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Could Someone Please Explain World Tactics?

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Junior Member


For the first season, I am actively following the World Championships and I have watched all of the games in the quarter finals. It is very educating to watch how pro players prioritize farm and objectives but often I have difficulties determining why they chose to use the tactics they do, especially in the very early game. I have noticed that teams often send their ADC to top lane alone. I understand this has something to do with that ADC being weak early game and therefore trying to gain XP and CS more quickly to get past that point, however I don't understand why when a team does this, both teams seem to abandon defending their lanes and instead they roam as a group following the Jungler with either the Support or the Top or both.

Can someone please explain why this tactic is so popular? Why do the top and or support allow the enemy ADC's to free farm a lane and when they are following the Jungler do they want to soak up XP or avoid taking XP from the Jungler and just look for ganks? How do they know when to break out of this tactic and actually go back to lane?

Anyone with insight into this would make my viewing of the World Championship even more enjoyable because I would have a better understanding of why the teams are doing what they do.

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From what I can tell it's to have more of a map presence when theres more than just 1 roaming (jungler) and gives more time for the carries to solo lane & level up, ADC included. So rather than having a duo lane support + ADC splitting experience, the ADC can level faster

Also it allows more focus on other objectives. Rather than farming in lane for 10-20 minutes they look for favorable trades like giving up a tower for dragon+tower or a kill+tower. Getting a kill at this level is HUGE and can be game winning if you can 4 man gank a carry and take the tower while just losing your own solo lane tower, effectively putting their carry behind in addition to a small gold lead.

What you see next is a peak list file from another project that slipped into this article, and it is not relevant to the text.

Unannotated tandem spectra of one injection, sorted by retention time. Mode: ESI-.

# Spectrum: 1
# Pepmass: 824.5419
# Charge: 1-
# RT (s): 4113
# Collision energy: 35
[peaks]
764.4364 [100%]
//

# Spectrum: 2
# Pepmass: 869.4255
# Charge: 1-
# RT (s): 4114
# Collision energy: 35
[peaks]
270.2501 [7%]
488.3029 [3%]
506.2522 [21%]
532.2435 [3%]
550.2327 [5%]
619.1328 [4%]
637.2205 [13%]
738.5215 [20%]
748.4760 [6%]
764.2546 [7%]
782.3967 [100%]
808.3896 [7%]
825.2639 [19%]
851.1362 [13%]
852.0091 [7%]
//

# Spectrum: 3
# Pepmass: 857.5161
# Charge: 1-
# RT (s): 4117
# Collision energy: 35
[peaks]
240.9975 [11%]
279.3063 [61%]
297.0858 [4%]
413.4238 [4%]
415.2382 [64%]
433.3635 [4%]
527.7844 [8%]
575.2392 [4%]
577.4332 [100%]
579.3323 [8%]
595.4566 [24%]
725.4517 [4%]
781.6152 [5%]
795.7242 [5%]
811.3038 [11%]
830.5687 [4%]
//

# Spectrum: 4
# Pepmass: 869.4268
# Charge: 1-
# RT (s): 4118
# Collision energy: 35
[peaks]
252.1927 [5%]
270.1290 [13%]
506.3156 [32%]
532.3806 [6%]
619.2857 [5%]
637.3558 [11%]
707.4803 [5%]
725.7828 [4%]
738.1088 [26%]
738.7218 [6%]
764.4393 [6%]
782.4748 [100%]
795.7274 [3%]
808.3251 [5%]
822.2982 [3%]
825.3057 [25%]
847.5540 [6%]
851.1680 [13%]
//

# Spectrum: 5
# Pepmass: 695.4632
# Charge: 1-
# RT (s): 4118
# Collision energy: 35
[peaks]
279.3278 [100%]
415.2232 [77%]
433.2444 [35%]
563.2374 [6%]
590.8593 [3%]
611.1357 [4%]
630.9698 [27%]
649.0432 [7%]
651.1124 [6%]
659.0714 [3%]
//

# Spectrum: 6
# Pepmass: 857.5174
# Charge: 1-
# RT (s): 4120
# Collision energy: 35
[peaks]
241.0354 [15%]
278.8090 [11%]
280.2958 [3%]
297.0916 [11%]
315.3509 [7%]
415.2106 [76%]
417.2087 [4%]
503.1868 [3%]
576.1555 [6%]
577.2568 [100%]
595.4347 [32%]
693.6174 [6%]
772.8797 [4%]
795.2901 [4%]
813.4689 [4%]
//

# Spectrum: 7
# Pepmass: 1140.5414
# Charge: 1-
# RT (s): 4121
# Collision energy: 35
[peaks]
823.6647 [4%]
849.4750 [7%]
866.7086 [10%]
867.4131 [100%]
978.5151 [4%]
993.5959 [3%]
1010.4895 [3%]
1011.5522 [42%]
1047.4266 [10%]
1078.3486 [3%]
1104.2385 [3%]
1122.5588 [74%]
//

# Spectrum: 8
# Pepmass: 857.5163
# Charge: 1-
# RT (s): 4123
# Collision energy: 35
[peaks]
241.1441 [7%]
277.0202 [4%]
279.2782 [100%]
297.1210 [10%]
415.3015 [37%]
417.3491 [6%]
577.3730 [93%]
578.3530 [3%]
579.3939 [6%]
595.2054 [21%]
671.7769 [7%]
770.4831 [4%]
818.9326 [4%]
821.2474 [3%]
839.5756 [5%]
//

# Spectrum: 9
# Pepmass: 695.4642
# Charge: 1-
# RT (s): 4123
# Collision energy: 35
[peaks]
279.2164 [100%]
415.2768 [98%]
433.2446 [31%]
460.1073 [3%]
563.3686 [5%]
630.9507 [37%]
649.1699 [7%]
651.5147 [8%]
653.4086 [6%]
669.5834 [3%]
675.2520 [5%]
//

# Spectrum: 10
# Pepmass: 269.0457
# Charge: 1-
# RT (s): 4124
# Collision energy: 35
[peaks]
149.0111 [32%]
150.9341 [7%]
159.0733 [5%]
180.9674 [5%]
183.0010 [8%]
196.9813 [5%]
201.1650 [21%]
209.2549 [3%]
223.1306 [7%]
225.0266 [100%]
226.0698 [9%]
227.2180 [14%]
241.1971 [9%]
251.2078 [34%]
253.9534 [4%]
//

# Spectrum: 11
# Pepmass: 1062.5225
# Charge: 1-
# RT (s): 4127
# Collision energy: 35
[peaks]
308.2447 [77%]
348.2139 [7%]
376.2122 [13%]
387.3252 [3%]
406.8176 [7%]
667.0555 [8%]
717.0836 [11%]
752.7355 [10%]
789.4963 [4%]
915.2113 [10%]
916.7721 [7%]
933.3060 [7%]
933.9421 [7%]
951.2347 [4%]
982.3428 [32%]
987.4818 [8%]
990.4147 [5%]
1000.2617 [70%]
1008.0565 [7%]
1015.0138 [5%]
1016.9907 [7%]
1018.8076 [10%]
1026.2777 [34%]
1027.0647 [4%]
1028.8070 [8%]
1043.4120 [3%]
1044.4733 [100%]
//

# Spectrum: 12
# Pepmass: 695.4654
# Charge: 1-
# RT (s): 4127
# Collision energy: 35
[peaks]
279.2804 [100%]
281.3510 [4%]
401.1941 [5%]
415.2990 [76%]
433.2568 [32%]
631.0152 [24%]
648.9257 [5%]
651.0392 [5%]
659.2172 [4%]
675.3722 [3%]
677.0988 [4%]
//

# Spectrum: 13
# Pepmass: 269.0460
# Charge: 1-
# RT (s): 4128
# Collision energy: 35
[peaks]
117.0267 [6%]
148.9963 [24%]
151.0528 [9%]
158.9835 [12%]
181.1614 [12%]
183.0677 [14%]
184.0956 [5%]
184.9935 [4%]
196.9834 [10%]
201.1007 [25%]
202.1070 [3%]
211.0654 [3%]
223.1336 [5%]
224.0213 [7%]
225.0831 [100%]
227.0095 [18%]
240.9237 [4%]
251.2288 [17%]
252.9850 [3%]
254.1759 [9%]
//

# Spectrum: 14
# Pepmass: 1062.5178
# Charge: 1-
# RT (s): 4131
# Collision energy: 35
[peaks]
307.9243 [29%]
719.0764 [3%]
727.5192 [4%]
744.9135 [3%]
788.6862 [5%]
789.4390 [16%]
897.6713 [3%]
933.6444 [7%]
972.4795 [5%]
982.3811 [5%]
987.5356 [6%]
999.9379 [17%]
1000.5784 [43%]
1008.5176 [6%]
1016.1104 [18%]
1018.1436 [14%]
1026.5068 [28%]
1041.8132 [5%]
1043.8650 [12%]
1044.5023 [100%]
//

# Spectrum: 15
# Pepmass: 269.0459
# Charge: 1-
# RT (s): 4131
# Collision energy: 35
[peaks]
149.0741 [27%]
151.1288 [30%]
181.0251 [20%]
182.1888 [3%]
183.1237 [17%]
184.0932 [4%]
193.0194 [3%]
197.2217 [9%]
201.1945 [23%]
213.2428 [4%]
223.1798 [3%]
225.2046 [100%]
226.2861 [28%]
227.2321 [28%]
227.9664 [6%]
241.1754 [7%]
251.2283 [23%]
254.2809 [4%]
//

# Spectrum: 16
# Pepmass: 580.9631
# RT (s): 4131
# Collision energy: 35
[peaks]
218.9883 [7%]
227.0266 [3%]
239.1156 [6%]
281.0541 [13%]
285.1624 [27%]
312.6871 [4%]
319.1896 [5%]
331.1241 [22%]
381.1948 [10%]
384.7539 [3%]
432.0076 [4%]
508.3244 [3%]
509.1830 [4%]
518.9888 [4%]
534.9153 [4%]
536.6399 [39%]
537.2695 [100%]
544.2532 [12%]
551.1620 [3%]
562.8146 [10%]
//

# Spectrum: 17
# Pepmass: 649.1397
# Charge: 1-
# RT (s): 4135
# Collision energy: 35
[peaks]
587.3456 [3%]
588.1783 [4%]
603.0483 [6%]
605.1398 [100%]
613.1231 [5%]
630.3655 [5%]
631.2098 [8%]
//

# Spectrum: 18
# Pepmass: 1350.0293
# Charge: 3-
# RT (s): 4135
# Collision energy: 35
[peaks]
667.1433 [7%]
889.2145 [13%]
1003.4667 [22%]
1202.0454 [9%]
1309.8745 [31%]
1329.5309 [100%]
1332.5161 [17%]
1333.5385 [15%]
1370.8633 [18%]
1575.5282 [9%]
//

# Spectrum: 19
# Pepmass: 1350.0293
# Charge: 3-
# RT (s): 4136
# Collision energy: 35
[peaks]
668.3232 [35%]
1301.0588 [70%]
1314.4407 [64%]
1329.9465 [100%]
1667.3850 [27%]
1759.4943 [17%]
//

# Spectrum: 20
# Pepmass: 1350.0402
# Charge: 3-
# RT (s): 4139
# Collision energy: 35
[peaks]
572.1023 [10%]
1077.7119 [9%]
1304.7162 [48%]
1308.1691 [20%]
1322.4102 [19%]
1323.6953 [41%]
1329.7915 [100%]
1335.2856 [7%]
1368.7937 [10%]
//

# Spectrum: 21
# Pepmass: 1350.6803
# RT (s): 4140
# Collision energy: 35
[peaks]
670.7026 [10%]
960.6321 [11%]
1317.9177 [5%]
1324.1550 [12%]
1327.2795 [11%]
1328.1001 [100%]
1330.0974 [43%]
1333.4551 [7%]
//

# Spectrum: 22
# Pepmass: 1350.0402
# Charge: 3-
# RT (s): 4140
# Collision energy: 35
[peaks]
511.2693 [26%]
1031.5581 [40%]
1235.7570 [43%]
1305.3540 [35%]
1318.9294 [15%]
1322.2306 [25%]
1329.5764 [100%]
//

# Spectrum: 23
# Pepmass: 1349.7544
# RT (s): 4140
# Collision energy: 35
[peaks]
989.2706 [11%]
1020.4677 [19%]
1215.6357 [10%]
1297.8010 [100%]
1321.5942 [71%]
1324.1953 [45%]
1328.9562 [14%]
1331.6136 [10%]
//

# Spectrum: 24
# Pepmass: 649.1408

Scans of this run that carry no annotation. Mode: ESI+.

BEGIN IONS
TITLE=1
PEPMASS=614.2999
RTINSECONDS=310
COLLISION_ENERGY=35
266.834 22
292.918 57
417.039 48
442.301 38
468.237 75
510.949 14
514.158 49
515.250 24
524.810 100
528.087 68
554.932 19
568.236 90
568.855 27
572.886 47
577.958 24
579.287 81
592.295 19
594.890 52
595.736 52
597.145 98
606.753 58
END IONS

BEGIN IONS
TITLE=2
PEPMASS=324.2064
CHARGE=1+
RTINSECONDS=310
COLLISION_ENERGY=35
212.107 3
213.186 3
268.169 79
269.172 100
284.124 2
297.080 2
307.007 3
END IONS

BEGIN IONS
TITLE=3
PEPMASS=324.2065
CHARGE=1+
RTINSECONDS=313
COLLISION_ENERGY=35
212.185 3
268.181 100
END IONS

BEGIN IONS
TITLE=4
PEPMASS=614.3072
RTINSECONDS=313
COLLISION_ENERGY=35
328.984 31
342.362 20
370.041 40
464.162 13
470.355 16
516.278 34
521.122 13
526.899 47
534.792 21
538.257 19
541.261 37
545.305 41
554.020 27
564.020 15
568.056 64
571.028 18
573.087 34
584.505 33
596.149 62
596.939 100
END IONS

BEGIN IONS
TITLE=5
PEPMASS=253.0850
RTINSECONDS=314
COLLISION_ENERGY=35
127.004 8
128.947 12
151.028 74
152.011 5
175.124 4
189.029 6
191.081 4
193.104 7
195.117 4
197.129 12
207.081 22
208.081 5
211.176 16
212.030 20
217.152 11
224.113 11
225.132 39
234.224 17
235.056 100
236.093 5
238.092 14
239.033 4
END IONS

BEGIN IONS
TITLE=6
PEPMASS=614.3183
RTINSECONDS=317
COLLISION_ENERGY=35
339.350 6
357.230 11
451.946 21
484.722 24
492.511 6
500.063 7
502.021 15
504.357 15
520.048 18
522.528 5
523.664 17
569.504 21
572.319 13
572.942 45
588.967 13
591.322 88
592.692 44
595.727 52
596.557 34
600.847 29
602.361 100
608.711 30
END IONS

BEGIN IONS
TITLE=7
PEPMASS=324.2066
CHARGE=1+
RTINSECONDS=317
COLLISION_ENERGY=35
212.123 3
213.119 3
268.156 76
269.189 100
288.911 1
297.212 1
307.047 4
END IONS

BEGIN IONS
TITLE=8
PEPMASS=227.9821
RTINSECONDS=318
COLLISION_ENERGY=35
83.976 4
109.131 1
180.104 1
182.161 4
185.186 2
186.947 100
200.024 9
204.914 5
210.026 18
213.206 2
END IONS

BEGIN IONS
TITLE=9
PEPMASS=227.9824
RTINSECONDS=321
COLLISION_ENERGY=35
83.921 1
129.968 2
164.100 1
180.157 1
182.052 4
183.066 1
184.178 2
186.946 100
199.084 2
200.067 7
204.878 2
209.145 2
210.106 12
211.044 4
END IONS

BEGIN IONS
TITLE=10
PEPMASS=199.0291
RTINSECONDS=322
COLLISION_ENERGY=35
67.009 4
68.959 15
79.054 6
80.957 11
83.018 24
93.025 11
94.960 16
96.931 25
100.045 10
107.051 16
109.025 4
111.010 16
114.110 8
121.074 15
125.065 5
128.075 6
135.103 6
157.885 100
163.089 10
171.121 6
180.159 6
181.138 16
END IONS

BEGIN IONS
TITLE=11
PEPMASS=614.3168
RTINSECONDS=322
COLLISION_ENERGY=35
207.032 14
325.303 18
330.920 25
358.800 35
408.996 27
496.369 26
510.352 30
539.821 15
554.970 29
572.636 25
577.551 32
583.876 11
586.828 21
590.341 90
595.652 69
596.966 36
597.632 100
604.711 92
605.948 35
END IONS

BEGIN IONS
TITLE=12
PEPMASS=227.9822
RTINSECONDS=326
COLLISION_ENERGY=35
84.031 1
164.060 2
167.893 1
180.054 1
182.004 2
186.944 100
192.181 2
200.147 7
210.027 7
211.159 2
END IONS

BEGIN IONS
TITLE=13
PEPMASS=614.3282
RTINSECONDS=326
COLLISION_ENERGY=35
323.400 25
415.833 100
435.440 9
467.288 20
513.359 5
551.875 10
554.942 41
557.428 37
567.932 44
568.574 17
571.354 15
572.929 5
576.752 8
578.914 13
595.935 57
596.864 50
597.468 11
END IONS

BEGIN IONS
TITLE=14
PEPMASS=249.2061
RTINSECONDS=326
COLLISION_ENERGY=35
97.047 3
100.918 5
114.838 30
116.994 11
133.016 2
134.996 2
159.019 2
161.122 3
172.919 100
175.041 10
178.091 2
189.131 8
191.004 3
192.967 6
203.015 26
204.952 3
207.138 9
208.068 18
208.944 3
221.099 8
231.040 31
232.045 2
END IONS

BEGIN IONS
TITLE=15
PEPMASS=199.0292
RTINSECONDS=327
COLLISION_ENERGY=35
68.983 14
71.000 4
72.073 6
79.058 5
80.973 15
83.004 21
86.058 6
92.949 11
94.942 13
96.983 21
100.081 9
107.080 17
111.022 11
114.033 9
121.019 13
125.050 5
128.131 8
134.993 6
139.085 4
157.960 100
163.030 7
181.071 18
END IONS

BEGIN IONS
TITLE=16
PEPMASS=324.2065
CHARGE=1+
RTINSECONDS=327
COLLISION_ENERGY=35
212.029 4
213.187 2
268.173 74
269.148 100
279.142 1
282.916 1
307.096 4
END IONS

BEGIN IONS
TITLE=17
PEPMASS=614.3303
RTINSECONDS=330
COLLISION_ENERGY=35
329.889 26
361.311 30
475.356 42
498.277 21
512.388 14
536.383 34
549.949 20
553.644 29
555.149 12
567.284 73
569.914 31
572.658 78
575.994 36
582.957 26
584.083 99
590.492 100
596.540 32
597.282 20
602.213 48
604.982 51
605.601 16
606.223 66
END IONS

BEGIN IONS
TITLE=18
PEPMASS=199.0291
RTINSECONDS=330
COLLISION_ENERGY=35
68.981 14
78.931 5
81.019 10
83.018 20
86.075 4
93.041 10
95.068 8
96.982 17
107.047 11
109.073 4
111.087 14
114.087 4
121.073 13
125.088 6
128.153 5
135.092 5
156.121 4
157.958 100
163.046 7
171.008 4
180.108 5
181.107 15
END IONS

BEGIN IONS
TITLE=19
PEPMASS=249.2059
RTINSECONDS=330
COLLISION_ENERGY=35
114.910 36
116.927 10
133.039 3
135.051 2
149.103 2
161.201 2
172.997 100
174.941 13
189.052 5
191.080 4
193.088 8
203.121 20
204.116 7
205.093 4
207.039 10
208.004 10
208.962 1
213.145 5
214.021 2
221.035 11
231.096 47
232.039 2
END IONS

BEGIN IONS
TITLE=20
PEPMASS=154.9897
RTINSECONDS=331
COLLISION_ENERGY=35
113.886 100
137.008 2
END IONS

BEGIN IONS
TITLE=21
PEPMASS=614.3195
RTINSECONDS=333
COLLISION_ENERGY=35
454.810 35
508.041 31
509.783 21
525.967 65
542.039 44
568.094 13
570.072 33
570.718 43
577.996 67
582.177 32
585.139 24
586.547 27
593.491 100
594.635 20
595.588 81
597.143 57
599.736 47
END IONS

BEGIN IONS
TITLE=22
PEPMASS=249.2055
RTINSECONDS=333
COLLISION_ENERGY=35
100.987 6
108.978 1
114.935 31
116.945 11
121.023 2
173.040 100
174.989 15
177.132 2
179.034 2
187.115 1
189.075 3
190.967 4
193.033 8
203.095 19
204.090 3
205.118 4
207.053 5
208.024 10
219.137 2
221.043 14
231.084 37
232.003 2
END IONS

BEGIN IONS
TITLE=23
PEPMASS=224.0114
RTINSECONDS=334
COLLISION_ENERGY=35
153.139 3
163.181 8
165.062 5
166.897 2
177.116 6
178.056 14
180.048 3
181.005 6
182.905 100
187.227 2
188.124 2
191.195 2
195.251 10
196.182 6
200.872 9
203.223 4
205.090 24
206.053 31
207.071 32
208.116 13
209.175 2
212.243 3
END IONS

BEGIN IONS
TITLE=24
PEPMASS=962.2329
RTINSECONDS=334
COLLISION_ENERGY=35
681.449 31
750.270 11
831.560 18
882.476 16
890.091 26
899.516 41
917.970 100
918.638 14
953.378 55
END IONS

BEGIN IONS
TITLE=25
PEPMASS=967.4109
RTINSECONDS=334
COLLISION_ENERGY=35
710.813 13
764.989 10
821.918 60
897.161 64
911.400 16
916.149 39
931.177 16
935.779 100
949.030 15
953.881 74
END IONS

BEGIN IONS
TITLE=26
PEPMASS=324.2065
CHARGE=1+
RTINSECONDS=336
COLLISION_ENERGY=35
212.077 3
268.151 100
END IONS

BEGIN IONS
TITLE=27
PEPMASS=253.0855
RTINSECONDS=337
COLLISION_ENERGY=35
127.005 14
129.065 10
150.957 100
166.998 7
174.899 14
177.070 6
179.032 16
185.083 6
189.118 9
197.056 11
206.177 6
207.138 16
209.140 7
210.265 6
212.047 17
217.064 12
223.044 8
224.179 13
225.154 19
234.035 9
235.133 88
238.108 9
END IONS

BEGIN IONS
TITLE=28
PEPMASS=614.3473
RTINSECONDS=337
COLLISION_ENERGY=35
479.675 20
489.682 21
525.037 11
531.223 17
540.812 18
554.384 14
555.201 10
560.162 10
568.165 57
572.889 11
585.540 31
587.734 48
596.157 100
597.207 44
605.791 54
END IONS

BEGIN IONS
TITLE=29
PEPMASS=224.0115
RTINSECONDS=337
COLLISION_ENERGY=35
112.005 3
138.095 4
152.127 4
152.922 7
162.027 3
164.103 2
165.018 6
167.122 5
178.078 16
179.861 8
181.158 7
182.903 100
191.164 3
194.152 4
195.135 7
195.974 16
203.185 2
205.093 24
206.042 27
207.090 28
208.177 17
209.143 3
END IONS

This can be safer than solo jungler at high levels since the map is now split down mid lane instead of down the river like most people are used to, where top is bottom side's blue + top sides red & vice versa for bot lane. With 2-3 man roaming the jungle between top and mid lane, the ADC solo top lane is quite safe.

At higher levels all that really matters are the carries. Feed & protect the ADC/APC to win. Lower levels & solo Q its hard to pull off when people can't voice chat and end up doing whatever they want. Pro leagues they do as their shot caller says even if it ends up sacrificing themselves for the good of their team.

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SFG mAEtb0y

Senior Member


You are, unfortunately, missing about two years of League of Legends history leading up to this Season 4 World Championship as a new viewer. The specific decisions you are mentioning are a result of more than two years of lane swap metagame development and involve somewhat complicated strategic mind-games. The post above is actually totally accurate, although it does lack some crucial information which explains why things happen the way that they do. Let me teach you a little bit of League of Legends history that helps explain what is going on with these lane setups.

Once upon a time, in a region called North America, new things were stirring. For the first time ever this region was going to have a consistent, weekly competitive league called the "League Championship Series", or LCS. Before the LCS, competitive teams had to travel around the world to play in tournaments, using the prize money from their previous victories just to make it to the next event. This new competitive league offered something wonderful to serious League of Legends teams: stability. The most significant change that this stability brought about was that it offered a lot of extra free time for teams to practice and explore the game in-depth. Great things were about to come.